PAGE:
US 1, Italy 1 (36 minutes)

Much as I’m encouraged by the United States’ play through the first half — particularly from what we’ve seen from Clint Dempsey, Bobby Convey, Pablo Mastroeni and Eddie don’t-get-sent-off Pope, the man advantage afforded by Daniele De Rossi’s elbow to the skull of Fulham’s Brian McBride can’t be underestimated.

If only U.S. Soccer hadn’t been so cheap and taken my expert advice to hire Ric Flair as their blading consultant, they might already be playing 11-on-8.

(UPDATE : Mastroeni was dismissed after cutting down Italy’s Andrea Pirlo prior to intermission. Marcelo Balboa seems to think this is a travesty of justice, but there are barbers all over the globe who say the same thing everytime he appears on a television screen).

(UPDATE DOS : Eddie Pope’s late tackle on Luca Toni results in the U.S. defender’s 2nd yellow card, and in the parlance of Michael Kay, “see ya.” There have been predictable howls of outrage from Balboa and ESPN’s studio chimps over the officiating, but when the offender in question is one foul away from being sent to the showers, well, Pope has to accept some responsibility, too. The U.S. is down to 9 men and there’s no truth to the rumor that if they can finish the match with more than 6, Bruce Arena gets a bonus from the Bank Of Angola).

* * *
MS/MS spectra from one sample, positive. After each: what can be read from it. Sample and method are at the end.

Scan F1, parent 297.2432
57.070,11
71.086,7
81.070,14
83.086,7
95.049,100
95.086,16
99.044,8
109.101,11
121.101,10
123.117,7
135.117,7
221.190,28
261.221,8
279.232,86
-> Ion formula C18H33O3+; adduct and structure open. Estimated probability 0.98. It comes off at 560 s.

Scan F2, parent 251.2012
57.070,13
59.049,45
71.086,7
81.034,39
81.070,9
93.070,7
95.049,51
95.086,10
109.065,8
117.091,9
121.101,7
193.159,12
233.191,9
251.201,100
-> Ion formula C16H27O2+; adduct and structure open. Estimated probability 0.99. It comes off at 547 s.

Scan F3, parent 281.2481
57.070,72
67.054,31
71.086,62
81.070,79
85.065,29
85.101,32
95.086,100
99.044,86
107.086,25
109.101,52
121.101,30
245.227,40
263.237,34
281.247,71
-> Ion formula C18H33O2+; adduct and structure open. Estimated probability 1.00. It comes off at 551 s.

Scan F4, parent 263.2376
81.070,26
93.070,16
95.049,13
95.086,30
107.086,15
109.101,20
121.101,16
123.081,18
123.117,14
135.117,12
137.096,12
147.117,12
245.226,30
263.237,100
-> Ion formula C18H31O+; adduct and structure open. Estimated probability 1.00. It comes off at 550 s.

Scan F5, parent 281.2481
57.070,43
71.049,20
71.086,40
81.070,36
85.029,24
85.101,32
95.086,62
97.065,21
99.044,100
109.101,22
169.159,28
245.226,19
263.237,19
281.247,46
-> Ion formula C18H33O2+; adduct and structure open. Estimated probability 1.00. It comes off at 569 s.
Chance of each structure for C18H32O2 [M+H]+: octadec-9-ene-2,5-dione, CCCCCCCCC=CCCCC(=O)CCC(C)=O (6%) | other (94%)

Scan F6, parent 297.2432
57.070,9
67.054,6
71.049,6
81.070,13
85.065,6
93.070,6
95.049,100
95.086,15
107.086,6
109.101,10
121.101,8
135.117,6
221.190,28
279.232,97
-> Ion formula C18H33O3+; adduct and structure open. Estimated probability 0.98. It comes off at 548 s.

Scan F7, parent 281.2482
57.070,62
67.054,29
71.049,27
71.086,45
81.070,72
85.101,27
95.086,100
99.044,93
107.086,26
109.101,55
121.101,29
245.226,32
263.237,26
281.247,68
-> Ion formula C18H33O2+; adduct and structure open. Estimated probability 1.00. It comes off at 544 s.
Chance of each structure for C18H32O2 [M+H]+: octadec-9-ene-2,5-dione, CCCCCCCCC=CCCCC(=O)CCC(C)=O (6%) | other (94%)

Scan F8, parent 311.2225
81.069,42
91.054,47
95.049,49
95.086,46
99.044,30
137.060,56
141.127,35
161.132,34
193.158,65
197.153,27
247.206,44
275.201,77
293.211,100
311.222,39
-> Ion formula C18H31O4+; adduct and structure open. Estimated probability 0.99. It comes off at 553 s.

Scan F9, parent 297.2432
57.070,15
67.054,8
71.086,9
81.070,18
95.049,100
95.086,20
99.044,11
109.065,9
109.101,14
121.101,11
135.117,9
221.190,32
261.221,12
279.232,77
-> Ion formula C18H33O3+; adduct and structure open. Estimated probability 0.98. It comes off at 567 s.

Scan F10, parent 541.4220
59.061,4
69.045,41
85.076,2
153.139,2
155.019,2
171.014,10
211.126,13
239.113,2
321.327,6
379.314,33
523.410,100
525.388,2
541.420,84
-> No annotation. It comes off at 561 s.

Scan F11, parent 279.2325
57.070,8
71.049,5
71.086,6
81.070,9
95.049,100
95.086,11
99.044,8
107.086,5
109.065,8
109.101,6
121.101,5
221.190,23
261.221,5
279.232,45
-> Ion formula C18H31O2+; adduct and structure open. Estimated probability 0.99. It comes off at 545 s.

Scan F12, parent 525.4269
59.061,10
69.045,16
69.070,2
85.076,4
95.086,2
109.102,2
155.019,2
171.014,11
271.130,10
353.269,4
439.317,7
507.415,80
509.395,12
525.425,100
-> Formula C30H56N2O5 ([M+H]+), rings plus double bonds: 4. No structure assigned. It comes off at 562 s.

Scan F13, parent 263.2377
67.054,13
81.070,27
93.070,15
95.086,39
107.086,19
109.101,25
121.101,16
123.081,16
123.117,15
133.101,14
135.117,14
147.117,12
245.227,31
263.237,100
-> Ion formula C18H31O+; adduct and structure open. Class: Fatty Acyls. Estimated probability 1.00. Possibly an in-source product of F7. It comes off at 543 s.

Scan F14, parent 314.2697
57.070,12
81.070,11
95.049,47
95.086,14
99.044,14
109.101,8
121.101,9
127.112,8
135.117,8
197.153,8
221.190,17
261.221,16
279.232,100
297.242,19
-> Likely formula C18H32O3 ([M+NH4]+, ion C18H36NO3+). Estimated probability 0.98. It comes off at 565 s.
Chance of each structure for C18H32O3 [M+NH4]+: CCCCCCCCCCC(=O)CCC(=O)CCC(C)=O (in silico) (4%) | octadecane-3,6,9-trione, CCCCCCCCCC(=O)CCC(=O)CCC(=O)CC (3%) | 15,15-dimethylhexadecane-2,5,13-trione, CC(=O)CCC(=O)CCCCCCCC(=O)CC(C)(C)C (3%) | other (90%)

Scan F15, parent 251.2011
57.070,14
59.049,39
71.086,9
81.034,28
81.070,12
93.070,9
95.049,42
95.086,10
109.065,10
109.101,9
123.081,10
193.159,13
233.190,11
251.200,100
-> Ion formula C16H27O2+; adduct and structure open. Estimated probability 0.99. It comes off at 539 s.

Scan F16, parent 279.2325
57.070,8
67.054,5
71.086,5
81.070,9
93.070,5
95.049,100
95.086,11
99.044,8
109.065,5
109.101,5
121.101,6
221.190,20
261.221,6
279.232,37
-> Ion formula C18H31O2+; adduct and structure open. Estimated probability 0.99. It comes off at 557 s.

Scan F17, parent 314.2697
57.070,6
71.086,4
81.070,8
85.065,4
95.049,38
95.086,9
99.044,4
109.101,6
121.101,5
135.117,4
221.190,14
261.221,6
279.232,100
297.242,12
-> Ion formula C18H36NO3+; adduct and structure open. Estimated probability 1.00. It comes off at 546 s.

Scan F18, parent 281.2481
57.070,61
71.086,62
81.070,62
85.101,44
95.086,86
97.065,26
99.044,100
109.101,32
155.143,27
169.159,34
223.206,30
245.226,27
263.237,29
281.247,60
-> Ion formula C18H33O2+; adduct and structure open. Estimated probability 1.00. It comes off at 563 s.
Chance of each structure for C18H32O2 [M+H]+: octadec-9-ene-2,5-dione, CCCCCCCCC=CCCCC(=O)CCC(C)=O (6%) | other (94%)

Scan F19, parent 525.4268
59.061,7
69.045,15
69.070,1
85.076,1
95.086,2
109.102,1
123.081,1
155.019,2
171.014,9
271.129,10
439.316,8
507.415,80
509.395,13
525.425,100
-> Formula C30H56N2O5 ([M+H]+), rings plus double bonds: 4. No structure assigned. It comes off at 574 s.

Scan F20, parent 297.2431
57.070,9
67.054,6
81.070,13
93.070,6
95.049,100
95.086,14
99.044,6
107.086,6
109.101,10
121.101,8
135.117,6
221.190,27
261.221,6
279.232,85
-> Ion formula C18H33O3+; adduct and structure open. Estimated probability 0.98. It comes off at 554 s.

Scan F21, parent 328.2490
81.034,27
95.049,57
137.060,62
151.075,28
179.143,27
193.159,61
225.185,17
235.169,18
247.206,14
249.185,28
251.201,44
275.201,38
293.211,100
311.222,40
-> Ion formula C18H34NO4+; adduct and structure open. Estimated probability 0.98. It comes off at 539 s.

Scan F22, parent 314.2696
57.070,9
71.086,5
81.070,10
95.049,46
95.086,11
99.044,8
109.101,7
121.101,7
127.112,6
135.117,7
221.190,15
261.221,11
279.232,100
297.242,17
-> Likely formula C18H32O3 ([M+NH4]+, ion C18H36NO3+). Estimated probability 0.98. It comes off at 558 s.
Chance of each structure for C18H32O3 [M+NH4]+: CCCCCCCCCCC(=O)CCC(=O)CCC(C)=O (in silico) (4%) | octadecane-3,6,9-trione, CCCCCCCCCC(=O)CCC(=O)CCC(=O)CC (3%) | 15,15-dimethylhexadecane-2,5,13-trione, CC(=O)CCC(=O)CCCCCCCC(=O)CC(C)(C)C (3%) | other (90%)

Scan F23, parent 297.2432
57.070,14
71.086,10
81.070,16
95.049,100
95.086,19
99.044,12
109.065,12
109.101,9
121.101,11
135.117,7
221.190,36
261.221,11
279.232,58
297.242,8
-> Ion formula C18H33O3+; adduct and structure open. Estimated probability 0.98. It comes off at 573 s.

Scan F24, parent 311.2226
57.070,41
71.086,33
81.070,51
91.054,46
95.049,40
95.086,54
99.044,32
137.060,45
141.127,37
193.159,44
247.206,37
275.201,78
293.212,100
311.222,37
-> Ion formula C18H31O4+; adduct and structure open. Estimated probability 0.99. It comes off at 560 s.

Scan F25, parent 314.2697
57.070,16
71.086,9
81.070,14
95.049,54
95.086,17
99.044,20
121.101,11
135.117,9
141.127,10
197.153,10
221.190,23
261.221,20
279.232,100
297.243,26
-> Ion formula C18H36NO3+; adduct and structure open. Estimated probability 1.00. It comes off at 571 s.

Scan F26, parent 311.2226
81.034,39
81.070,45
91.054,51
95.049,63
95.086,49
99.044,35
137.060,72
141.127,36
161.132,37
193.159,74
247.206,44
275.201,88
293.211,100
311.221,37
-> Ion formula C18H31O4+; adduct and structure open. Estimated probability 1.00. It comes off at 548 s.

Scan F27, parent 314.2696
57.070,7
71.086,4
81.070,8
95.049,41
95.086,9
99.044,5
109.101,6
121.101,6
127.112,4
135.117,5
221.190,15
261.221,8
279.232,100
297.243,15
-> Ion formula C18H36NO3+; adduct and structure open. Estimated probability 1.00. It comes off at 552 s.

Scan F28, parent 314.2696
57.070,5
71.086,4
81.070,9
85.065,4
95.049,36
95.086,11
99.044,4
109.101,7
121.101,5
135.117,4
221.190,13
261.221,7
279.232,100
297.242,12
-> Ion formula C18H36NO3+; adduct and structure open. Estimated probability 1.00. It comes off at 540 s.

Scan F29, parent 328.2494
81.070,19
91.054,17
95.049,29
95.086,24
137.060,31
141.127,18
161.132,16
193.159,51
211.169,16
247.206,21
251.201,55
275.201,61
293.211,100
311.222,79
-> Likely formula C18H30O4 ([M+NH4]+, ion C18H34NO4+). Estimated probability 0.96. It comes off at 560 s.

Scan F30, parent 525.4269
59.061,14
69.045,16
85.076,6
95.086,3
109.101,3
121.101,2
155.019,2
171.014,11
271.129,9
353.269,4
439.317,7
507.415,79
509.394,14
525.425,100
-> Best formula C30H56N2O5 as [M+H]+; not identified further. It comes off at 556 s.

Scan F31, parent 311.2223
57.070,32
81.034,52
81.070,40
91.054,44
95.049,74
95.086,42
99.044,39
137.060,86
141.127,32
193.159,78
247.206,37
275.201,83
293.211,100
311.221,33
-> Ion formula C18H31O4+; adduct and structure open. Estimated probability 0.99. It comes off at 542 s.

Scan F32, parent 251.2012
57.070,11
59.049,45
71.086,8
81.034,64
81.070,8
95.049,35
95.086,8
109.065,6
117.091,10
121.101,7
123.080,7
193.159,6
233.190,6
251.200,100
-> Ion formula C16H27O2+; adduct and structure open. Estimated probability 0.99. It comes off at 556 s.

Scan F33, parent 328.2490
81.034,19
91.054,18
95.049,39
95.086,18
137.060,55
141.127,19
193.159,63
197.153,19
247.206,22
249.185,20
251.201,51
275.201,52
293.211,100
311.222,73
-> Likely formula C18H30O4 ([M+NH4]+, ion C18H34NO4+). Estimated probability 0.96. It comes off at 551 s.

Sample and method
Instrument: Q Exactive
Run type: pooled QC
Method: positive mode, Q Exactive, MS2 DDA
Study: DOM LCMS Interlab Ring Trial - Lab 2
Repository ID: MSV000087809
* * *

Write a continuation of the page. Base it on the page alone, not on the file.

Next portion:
(UPDATE FROM WAY DOWNTOWN : A 65th minute DeMarcus Beasley goal — apparently, he wasn’t sent home — was disallowed due to uh, McBride squatting right in front of Buffon with no defenders between the two of them. I’ve seen more egregious cases of offside ignored, but them’s the breaks. The Guardian’s Rob Smyth says “it was a talking dwarf and some gentle erotica away from being a David Lynch film,” and aside from having a discenable begining, middle and end, he might be right.  3 points against Ghana next Thursday and an Italy win over the Czech Republic, and the U.S. will have the dubious pleasure (probably) of being throttled by Brazil in the round of 16).